Mar 14, 2016

The workforce of 2020 — more women, less building stuff

The Australian workforce is shifting rapidly into services -- especially health and care services -- while traditional production industries decline. We take a look at what the workforce will look like in 2020.

Bernard Keane — Politics editor

Bernard Keane

Politics editor

The Australian economy of the early 2020s will be one in which manufacturing has become a niche employer, and meeting our need for nurses, doctors and childcare workers will be the greatest workforce challenge, if current trends persist.

Crikey has used ABS workforce data to track workforce trends over the last five years to see how Australians will be working in coming years. And there’s unlikely to be any change from the historic shift from manufacturing and production industries to service industries that has driven the reshaping of the Australian workforce in recent decades, notwithstanding the mining boom.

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5 thoughts on “The workforce of 2020 — more women, less building stuff

  1. Peter Darco

    Since there is a limit to the number of manufactured items that most people want, increased in living standards must involve more services.

    And with an aging population there will be plenty of demand for services.

    There is also unmet demand for services for partially incapacitated people of all sorts.

    The main issue is working out how to pay for these services and thereby keep a reasonable proportion of the population with permanent employment.

  2. Woopwoop

    True, Peter. I can’t see where a society’s wealth comes from when its people’s main occupation is providing services for each other.

  3. Peter Darco

    ” I can’t see where a society’s wealth comes from when its people’s main occupation is providing services for each other.”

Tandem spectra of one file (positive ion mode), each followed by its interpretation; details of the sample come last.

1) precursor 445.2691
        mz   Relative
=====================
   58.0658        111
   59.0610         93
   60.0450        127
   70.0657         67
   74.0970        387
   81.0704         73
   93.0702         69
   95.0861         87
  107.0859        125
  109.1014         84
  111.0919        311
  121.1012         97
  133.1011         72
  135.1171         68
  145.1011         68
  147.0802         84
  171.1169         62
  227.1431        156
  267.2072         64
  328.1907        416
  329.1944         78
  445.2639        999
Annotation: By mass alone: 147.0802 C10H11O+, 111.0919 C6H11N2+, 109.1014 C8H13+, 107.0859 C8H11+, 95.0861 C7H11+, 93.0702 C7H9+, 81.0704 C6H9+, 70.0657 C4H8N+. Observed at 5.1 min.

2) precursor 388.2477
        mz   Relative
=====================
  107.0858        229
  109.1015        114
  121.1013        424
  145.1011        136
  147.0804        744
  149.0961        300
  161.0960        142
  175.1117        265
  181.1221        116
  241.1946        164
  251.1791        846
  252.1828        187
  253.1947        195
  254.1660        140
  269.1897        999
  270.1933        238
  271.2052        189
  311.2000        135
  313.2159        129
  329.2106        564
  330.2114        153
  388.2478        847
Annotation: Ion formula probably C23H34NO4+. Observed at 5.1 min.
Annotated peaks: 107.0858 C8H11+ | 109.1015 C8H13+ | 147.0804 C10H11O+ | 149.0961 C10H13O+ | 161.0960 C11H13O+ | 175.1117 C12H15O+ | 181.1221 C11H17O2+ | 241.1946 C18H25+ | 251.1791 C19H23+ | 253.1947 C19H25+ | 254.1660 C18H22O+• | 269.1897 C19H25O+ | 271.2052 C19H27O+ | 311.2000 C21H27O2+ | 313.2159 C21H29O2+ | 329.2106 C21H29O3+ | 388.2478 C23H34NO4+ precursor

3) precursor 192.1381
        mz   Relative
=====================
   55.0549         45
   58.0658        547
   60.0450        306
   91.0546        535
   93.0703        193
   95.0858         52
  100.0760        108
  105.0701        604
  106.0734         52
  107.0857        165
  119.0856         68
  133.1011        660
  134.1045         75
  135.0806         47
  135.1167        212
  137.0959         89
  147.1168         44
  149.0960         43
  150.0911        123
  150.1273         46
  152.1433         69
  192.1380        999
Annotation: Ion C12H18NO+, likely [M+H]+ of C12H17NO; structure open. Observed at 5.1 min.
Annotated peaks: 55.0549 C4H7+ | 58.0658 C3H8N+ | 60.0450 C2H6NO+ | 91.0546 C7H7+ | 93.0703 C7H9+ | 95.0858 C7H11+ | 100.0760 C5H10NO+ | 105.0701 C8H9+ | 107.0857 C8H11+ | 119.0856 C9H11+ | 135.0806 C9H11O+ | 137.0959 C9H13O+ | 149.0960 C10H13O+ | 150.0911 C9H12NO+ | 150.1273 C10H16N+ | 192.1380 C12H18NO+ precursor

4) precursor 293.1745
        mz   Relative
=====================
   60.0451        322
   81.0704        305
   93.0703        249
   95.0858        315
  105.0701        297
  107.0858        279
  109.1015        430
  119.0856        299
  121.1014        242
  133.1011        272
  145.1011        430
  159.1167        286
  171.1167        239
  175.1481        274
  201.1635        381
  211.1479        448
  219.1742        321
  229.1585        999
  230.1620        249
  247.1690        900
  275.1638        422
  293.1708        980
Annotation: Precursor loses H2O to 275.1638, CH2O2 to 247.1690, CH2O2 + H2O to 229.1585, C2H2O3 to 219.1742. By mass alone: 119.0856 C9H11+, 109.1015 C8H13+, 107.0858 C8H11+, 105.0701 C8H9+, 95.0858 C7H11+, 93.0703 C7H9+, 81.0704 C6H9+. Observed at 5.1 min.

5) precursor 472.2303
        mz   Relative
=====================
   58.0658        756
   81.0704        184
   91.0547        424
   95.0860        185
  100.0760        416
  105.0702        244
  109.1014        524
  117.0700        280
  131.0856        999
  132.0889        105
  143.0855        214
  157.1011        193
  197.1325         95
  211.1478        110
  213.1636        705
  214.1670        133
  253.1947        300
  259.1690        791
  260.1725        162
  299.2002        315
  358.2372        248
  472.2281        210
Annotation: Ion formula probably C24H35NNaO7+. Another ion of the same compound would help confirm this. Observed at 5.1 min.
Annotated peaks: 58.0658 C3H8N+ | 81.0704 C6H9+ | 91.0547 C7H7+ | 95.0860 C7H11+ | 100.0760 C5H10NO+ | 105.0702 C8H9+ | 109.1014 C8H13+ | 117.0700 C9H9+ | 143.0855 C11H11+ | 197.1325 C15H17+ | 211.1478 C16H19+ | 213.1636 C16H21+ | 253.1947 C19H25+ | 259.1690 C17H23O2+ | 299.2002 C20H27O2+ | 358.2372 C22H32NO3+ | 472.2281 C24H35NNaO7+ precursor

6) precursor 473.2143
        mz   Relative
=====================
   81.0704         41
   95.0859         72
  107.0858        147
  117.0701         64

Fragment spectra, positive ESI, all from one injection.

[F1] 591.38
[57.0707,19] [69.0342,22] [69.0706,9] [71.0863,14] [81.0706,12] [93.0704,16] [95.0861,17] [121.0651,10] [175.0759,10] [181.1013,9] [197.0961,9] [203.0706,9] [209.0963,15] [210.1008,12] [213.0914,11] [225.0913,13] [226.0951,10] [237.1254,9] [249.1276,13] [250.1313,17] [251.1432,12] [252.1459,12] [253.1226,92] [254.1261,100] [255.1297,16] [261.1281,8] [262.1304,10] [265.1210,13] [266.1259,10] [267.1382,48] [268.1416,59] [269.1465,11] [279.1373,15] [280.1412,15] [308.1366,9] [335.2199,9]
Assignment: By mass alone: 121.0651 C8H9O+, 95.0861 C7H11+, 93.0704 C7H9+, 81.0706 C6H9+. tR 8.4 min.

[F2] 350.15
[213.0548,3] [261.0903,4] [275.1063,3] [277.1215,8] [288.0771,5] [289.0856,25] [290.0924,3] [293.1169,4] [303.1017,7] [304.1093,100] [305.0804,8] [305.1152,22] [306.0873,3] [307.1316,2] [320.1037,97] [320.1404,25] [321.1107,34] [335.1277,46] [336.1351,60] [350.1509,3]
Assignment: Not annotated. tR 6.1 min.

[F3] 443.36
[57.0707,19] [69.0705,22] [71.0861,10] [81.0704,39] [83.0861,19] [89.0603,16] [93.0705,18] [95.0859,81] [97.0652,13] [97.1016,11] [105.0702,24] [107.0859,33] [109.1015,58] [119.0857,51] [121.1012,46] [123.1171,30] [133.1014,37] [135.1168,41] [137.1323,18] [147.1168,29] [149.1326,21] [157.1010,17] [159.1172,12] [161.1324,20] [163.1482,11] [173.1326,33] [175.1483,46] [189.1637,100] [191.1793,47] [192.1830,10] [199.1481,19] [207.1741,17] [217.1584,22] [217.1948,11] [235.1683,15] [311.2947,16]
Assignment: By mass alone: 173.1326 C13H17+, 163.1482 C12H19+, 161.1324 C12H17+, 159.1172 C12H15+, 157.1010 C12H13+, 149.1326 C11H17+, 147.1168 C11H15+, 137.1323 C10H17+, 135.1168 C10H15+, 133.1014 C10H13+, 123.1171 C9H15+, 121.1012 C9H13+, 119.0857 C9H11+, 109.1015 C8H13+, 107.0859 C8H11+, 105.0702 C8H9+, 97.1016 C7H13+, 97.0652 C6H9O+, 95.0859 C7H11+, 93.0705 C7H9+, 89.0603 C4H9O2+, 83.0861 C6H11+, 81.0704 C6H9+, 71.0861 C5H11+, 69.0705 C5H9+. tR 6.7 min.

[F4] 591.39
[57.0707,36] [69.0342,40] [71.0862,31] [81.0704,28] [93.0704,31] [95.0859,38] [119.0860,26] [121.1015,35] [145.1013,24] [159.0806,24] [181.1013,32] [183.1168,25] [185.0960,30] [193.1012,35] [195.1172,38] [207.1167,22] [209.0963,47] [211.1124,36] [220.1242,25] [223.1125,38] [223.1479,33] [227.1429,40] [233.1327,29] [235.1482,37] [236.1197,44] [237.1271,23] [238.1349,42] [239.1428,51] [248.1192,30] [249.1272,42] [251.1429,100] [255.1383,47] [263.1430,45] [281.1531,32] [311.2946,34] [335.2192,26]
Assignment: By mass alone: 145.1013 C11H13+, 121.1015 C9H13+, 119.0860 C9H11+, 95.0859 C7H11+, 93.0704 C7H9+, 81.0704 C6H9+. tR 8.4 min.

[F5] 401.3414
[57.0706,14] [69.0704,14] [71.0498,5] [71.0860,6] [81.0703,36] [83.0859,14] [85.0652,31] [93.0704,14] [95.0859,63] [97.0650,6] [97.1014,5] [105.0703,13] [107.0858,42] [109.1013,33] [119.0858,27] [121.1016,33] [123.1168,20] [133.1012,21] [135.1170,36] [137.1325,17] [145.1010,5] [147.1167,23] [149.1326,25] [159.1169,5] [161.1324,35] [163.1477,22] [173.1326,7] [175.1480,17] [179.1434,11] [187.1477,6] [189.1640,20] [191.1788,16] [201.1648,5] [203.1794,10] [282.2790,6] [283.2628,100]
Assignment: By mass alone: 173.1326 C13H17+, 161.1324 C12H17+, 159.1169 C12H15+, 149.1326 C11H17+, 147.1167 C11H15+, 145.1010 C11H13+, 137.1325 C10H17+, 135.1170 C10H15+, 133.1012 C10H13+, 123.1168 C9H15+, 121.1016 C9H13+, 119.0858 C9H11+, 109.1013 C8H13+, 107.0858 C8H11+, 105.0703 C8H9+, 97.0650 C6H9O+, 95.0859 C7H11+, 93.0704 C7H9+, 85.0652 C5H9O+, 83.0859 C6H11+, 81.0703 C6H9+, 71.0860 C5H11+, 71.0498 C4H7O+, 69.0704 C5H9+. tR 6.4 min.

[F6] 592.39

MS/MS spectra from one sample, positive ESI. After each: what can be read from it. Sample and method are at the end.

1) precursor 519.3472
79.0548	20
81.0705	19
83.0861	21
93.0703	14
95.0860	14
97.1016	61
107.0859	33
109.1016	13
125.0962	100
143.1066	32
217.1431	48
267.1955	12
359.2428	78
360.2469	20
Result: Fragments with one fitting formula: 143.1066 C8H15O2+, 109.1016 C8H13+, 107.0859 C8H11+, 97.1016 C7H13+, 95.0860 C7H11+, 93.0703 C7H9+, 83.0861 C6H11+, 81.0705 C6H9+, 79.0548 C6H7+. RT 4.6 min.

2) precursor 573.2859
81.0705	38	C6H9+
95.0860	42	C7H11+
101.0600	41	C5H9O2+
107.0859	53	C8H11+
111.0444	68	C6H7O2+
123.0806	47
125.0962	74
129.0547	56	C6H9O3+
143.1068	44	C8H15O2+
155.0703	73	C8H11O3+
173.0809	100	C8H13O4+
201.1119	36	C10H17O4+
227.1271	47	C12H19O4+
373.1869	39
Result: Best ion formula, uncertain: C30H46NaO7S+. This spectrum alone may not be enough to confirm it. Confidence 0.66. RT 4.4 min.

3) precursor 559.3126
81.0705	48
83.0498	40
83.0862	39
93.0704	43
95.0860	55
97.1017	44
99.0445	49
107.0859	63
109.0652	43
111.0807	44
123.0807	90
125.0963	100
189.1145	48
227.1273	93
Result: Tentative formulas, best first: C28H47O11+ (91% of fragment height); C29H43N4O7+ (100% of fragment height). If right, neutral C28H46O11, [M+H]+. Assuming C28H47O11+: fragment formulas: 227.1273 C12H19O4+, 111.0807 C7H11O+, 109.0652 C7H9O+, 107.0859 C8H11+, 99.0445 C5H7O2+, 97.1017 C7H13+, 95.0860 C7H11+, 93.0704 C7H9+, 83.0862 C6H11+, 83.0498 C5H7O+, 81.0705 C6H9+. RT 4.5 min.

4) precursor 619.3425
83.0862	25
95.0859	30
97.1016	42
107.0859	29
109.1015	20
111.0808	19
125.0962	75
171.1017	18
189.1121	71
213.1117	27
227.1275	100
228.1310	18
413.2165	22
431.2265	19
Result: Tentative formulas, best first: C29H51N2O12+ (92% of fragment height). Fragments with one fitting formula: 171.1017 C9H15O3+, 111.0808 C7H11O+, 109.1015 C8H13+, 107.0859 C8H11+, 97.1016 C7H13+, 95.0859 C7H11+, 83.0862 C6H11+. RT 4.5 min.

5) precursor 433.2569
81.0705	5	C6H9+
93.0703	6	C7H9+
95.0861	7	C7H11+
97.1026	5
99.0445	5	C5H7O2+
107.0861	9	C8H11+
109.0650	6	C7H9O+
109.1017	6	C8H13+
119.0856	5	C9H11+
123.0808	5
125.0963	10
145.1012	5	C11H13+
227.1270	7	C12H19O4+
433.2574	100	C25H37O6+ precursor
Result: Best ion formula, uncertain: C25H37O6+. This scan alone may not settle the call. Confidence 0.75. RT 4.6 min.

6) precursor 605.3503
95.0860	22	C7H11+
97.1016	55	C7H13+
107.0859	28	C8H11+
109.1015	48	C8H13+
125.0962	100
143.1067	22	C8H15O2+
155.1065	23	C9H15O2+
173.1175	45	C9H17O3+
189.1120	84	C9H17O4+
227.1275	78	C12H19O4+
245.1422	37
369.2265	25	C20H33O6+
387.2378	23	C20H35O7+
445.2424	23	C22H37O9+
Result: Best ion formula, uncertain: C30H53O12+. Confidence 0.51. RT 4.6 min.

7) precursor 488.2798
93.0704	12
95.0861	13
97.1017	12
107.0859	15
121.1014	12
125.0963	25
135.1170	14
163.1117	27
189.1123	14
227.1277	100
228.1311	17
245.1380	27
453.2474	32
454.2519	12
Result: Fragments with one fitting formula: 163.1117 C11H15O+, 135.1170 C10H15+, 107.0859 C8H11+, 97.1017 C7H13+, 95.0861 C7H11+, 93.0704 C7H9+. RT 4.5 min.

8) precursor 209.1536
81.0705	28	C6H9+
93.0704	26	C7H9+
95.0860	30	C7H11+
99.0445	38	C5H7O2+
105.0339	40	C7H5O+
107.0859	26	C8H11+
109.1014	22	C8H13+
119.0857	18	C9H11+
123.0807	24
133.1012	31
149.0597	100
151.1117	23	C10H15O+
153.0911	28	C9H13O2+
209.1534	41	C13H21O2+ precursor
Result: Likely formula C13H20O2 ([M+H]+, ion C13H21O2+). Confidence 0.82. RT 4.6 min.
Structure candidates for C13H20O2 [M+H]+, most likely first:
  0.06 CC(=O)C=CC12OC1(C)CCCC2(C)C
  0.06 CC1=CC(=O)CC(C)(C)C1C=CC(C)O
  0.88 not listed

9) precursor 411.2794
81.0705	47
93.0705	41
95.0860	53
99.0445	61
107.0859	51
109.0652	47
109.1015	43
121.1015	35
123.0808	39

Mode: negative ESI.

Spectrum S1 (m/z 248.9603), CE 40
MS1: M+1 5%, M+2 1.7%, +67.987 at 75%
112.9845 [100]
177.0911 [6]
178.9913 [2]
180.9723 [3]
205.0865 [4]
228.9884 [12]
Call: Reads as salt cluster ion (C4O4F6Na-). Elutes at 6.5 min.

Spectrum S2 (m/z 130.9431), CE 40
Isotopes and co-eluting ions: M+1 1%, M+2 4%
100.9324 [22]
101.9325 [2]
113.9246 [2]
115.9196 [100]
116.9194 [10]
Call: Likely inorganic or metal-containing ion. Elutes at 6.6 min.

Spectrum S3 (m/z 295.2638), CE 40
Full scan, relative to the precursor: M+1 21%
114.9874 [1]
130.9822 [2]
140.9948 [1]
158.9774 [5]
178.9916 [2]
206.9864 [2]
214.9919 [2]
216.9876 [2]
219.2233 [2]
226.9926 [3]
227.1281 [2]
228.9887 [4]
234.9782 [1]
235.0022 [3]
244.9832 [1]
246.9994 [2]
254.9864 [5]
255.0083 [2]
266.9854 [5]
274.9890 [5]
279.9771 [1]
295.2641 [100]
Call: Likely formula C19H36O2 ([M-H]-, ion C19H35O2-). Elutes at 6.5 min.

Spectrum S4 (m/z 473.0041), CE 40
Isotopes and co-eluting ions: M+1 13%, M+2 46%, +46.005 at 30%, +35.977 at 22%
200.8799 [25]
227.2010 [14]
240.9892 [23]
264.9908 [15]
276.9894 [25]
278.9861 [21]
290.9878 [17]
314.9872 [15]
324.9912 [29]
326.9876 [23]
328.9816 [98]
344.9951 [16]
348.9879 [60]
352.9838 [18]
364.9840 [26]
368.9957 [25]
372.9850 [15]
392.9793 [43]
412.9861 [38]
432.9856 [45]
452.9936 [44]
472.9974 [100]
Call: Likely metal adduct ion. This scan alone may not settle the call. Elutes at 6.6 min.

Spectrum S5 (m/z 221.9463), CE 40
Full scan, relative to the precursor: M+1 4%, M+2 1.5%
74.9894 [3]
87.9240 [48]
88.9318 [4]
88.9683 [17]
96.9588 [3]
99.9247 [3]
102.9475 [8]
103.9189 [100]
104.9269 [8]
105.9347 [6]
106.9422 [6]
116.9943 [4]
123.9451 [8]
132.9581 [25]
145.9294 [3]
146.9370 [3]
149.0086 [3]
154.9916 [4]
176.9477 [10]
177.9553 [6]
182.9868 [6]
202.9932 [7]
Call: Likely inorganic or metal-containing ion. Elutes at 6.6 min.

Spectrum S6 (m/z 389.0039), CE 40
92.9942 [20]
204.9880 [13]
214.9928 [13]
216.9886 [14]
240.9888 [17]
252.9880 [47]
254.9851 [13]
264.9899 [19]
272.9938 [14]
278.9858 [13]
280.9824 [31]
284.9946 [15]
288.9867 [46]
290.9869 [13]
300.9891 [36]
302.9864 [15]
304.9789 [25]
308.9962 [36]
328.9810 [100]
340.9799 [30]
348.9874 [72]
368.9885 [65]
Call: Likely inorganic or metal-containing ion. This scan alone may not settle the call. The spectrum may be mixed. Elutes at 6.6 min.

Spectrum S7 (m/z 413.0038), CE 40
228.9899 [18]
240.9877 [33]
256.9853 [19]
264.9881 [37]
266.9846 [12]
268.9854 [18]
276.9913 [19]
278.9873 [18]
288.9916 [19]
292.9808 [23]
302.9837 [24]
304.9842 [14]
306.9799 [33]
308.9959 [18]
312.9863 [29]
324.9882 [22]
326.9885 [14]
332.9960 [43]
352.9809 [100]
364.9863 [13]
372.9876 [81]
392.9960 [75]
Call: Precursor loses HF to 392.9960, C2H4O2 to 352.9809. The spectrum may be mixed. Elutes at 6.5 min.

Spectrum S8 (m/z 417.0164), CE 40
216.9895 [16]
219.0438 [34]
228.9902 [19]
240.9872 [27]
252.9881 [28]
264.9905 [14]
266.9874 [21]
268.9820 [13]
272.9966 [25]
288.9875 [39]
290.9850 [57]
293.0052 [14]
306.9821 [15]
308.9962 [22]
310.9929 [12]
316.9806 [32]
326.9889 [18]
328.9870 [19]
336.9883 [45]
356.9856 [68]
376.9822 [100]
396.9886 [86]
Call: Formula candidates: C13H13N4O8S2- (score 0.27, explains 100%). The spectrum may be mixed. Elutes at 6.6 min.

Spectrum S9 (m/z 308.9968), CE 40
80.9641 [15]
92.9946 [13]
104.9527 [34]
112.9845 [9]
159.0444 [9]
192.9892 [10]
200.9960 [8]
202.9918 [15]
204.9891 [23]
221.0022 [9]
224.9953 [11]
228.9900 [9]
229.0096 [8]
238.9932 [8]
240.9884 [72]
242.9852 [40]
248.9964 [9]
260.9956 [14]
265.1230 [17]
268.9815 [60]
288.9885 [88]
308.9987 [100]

This is a key issue. Is wealth found in:

    – accumulation of goods?
    – accumulation of land?
    – accumulation of money?
    – a caring supportive society?
    – a resilient and productive landscape?
    – a stable economy with secure employment?

    Personally I consider that a good life does not require maximizing possessions.

  4. bushby jane

    It’s all very well increasing ‘service sector’ workers, but the country has to afford to pay for them somehow, which in the past was ‘making stuff’. I can’t see how this has changed. Manufacturing employed lots of less academic people, who are the ones we now see as unemployed. Is this progress, I don’ think so.

  5. AR

    Jane – this country has NEVER paid its way “making stuff’ unless you consider wool & wheat as ‘making’.
    It was always a farm & mine, as source of raw materials like other colonies in the daze when Britannia Waived the Rules and the majority of heavy engineering was Empire Preferred.
    Our manufacturing industries were sheltered workshops to stop those surplus to requirements scaring the horses.
    PeterD has it – the single growth industry will be care of infirm and the aged.
    The latter will control the majority of assets and want the best, i look forward to rock&roll retirement homes with nubile staff of all sexes & proclivities and a wide open pharmacopoeia.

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